Metro-North, a major commuter railroad line in the New York City metro region, reported this week that both customer and employee injuries increased in 2015.
Statistics show that total employee injuries are up by 9.5% from 2014. Meanwhile, Federal Railroad Administration (FRA) reportable injuries have increased by 1.7%.
However, injuries for customers on Metro-North increased in 2015 by 30%.
Metro-North officials said that the increase of accidents is partially caused by expanded incident reporting requirements. This was ordered by local officials after more accidents in 2013.
The statistics stated that there were 360 customer injuries on the line in 2015, which is the second most ever in a five year period. More than half of that increase was due to a major train crash in Valhalia NY, which killed six and injured 46.
FRA asked Metro-North two years ago to expand what it considers a reportable injury to customers. In the past, injury reports were anything that occurred on the train or platform. Now, customer injury statistics reflect any injuries that occur inside a terminal.
Regarding employee injuries, while the FRA reportable injuries were up only 1.7%, total employee injuries were up by over 9%. The rail line believes that could be attributed to its implementation of the Confidential Close Call Reporting System, which allows employees to report safety issues privately.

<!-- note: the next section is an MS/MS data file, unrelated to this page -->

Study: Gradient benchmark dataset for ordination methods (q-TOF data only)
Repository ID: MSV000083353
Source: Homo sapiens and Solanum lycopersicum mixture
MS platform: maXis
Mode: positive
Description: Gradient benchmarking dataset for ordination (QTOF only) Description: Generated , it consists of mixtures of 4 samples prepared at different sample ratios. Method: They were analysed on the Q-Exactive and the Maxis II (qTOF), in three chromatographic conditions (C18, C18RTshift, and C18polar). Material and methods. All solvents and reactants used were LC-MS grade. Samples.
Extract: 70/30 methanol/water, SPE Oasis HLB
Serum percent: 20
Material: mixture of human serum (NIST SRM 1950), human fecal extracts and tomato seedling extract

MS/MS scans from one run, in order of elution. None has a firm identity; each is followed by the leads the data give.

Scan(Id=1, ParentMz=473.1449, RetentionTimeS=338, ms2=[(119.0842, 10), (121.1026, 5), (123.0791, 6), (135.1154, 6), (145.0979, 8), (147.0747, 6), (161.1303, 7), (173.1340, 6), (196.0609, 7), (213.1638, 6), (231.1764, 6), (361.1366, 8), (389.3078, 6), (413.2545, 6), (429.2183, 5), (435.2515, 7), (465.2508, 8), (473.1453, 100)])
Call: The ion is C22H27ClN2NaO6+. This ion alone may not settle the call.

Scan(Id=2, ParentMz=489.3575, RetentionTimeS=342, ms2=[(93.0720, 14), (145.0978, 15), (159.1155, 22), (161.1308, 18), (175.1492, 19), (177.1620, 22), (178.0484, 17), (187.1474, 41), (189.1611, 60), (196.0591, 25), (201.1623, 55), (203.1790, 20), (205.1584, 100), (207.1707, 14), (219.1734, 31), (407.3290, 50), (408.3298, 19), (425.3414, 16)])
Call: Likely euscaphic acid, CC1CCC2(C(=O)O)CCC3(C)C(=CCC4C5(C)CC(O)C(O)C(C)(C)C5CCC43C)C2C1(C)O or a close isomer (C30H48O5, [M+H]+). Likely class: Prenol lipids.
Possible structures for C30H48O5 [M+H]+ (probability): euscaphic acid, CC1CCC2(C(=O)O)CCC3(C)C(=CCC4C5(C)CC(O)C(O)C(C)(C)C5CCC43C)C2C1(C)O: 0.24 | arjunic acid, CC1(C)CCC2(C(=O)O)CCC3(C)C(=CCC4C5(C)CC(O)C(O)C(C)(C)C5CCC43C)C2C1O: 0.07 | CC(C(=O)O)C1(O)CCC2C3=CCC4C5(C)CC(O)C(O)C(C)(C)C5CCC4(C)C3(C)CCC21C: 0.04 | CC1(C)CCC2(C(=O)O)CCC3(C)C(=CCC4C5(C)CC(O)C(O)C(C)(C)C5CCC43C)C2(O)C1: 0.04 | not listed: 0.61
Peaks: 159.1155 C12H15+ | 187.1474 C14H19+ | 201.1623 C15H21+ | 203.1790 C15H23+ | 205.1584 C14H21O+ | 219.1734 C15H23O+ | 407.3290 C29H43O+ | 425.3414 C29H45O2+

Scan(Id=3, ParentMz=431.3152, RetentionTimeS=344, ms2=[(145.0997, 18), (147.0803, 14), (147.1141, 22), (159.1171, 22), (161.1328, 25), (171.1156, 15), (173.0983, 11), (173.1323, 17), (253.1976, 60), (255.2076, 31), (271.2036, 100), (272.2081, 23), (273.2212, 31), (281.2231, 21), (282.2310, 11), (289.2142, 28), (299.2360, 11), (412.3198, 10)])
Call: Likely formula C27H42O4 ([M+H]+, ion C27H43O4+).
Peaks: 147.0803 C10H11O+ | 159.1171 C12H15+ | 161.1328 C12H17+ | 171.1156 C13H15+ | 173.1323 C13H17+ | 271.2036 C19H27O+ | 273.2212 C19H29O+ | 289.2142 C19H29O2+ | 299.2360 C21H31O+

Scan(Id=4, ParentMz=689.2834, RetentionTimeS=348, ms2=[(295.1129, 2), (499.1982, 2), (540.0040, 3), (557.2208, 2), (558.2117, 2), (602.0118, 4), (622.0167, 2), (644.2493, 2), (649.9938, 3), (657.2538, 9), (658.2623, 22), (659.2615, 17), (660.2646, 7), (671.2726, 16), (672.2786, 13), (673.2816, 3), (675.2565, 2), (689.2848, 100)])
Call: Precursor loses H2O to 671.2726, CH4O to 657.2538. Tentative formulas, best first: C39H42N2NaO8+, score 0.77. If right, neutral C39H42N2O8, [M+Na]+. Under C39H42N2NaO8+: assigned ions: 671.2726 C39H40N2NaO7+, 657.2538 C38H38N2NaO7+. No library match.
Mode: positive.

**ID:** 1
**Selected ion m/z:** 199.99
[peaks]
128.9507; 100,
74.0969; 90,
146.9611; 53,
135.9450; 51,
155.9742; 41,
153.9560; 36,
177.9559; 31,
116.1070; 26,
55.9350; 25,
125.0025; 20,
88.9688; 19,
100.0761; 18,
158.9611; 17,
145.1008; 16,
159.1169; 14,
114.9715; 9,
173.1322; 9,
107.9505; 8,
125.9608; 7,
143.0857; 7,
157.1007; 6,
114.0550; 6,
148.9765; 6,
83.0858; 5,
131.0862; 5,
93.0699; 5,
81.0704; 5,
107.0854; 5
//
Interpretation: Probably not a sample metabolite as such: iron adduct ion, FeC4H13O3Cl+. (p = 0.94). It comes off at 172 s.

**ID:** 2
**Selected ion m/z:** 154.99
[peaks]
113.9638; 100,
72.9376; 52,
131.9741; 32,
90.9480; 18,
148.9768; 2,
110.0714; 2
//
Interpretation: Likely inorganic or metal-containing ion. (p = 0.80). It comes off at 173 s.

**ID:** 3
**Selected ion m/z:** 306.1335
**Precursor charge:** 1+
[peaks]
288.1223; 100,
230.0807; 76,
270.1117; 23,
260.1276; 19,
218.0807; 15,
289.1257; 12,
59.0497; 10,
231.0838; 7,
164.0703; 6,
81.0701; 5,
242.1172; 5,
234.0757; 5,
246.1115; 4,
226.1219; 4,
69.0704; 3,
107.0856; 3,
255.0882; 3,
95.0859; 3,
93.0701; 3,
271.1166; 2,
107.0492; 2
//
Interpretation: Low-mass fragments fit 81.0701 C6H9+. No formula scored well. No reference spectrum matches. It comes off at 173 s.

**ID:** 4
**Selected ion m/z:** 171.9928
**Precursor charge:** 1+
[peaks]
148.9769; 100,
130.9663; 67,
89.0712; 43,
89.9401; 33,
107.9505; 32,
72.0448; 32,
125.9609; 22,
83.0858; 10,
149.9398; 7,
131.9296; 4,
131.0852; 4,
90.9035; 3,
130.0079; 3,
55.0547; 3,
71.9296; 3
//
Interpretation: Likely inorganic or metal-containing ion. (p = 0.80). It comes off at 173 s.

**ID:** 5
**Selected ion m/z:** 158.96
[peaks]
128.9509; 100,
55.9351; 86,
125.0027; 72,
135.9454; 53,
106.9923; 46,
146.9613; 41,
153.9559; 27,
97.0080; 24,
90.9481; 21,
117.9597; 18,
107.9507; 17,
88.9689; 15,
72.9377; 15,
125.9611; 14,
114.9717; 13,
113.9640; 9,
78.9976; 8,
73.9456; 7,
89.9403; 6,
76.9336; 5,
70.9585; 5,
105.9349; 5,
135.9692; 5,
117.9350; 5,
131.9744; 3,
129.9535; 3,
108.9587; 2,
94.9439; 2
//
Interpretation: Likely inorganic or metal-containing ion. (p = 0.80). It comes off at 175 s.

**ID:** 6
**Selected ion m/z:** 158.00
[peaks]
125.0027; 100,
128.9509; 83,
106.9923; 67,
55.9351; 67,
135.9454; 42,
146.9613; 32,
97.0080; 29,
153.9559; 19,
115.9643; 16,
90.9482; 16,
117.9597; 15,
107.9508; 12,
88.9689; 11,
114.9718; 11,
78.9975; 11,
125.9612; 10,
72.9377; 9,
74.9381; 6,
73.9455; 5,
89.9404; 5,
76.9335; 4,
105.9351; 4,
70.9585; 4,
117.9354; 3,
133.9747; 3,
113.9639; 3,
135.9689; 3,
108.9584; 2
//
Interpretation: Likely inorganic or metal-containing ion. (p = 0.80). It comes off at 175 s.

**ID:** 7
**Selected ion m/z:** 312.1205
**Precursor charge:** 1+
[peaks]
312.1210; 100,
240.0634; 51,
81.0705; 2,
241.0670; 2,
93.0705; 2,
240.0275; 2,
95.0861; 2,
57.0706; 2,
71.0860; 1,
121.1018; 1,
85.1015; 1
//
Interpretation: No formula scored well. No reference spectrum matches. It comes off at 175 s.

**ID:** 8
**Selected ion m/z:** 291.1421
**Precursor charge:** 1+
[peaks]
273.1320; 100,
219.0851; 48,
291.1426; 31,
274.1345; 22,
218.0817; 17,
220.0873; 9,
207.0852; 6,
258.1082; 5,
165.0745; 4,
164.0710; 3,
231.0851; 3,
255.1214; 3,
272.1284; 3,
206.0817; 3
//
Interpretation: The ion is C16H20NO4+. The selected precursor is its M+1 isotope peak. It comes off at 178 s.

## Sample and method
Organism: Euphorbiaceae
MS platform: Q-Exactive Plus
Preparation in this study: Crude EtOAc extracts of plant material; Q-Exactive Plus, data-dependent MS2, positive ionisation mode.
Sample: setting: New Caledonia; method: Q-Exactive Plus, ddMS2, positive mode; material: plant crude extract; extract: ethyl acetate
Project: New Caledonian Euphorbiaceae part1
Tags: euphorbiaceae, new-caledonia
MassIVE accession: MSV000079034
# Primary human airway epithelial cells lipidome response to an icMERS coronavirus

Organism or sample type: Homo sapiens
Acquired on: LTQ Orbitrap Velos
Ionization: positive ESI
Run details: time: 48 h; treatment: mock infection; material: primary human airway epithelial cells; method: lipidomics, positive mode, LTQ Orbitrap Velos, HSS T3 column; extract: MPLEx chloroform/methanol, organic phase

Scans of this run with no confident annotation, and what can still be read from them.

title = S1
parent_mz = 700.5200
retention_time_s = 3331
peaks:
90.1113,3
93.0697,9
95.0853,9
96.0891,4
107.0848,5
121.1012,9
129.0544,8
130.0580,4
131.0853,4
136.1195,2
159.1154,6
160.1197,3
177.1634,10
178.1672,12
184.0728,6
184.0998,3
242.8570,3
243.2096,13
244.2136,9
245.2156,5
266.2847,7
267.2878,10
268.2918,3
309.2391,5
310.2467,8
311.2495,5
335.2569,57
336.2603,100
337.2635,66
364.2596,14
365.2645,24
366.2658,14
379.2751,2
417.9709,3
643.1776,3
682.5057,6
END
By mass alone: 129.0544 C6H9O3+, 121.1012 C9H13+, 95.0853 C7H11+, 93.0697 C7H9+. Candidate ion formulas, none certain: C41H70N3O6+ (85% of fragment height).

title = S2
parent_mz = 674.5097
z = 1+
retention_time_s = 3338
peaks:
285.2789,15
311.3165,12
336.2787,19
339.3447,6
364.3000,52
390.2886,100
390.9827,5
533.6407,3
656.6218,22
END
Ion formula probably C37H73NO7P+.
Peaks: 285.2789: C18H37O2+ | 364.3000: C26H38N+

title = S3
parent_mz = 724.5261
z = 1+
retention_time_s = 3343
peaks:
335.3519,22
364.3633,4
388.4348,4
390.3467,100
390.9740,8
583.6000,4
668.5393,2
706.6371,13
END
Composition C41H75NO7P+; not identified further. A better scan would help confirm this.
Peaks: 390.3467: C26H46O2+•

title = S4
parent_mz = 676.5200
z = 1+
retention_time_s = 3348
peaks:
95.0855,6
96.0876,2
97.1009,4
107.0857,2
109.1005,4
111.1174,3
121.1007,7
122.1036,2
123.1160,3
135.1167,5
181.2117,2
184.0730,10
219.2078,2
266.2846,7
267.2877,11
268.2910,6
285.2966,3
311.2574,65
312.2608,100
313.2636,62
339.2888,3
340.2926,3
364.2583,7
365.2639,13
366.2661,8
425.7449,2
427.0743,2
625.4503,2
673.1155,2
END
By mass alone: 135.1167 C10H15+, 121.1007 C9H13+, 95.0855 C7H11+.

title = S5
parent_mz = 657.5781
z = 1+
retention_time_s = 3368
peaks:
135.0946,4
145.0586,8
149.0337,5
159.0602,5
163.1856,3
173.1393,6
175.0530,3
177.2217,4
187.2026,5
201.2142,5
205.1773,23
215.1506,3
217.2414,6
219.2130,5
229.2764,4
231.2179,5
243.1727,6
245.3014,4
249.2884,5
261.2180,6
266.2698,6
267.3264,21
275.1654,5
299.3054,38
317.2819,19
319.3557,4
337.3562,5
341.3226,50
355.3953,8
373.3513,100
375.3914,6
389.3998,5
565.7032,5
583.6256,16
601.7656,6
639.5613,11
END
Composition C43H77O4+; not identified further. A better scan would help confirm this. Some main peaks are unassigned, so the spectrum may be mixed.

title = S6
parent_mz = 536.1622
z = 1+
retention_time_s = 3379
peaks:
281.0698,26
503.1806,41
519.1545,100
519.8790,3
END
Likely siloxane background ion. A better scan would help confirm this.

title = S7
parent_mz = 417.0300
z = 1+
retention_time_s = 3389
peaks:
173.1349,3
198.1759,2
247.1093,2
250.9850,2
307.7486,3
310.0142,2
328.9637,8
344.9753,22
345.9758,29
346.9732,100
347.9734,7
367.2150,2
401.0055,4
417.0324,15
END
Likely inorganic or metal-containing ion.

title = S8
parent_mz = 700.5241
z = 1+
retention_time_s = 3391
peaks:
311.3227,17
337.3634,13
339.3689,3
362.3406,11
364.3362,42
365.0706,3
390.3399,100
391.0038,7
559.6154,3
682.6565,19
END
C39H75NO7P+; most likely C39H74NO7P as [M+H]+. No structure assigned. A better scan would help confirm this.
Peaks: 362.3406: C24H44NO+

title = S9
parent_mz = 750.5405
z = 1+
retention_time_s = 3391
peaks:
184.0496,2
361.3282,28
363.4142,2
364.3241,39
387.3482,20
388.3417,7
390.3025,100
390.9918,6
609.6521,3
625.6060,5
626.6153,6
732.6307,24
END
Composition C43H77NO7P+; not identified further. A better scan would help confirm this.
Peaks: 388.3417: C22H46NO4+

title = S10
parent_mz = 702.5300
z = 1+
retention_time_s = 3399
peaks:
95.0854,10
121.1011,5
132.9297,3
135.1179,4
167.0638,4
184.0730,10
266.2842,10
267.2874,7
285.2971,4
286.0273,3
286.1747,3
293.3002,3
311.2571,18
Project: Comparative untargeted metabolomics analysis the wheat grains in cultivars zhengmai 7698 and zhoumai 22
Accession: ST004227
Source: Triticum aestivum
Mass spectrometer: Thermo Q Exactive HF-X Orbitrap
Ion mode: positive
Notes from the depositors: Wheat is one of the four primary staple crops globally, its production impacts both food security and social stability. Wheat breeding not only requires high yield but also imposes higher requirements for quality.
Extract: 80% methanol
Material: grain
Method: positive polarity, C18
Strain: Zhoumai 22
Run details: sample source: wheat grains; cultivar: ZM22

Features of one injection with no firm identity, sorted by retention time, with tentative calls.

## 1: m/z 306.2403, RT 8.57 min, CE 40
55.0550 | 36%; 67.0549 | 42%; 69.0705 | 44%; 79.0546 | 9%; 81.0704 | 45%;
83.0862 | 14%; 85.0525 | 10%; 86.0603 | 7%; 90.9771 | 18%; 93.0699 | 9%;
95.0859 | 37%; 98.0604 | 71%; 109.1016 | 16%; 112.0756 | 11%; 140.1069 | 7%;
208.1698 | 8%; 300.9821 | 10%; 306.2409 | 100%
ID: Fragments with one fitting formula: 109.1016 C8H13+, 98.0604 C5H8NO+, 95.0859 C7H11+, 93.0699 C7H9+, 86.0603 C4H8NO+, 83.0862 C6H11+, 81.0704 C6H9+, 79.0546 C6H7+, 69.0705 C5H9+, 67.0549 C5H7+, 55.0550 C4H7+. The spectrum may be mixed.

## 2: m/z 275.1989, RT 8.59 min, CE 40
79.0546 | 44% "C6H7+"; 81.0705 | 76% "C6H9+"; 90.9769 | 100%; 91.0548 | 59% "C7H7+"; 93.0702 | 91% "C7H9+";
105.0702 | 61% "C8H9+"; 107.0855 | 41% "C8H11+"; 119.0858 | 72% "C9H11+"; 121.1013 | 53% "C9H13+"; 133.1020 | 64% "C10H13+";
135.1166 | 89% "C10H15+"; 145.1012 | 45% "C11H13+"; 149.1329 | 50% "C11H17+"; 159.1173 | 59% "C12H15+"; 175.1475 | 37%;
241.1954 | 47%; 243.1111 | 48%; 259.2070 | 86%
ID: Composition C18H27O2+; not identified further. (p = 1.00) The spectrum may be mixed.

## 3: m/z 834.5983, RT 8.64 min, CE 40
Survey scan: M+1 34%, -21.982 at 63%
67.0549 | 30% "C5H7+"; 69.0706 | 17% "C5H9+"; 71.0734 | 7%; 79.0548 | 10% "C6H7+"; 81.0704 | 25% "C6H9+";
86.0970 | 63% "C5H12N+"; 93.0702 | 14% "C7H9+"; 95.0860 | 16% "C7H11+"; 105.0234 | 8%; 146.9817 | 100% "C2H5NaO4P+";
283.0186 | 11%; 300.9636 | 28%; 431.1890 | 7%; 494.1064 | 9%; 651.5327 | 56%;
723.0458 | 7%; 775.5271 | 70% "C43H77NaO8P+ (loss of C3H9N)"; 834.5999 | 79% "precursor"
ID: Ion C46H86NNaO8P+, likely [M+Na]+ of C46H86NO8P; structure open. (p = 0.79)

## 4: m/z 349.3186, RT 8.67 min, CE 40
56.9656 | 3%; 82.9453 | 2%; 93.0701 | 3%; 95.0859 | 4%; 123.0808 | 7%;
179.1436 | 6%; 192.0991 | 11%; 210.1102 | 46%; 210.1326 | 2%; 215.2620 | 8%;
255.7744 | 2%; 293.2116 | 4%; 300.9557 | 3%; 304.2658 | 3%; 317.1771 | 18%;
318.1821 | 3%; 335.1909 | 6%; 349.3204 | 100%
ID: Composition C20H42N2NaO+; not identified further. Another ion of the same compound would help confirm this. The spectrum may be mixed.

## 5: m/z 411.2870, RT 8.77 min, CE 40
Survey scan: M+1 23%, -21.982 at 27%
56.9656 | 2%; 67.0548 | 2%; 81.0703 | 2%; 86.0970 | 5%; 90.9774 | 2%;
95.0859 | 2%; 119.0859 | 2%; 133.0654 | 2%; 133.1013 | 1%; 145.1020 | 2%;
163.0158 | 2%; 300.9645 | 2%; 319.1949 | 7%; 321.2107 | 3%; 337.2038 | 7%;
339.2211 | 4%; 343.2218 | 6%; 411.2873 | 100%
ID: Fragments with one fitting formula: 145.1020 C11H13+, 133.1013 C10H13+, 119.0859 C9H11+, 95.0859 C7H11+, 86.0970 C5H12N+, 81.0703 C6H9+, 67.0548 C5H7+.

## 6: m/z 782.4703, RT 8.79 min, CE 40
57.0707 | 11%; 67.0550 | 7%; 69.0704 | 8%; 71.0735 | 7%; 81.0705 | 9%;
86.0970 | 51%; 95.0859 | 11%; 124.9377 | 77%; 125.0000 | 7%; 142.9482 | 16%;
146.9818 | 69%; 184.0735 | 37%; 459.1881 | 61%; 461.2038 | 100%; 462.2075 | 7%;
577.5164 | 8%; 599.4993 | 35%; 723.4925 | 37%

Our railroad injury attorneys in Virginia Beach are glad to see that there is a stronger emphasis at Metro-North on employee and public safety. As our attorney Richard Shapiro wrote in 72 American Jurisprudence Trials, found in most of the nation’s law libraries, on page 37, preventing railroad injuries requires strong regulations, railroad emphasis on safety and more:
“The prevention of injuries requires effectively implemented railroad safety and health programs, union support, and an appropriate level of governmental regulation. Railroads, unions, and the government share the common goal of reducing casualties in the railroad industry. In addition, all seek to ensure that injured employees are adequately and appropriately compensated. All of these are a part of national efforts to prevent injuries among railroad employees. There has been friction between the railroads and the workforce as to whether railroads are “reporting” all worker injuries or illnesses to the FRA as legally required.”
As the treatise also notes, injuries are not usually FRA reportable unless the injuries require medical attention or prescription medication.
As we have seen in some of our railroad worker injury cases, serious injuries can occur when the railroad neglects safety, such as this $825,000 settlement where the railroad worker suffered a serious injury due to a loose ladder on a train car.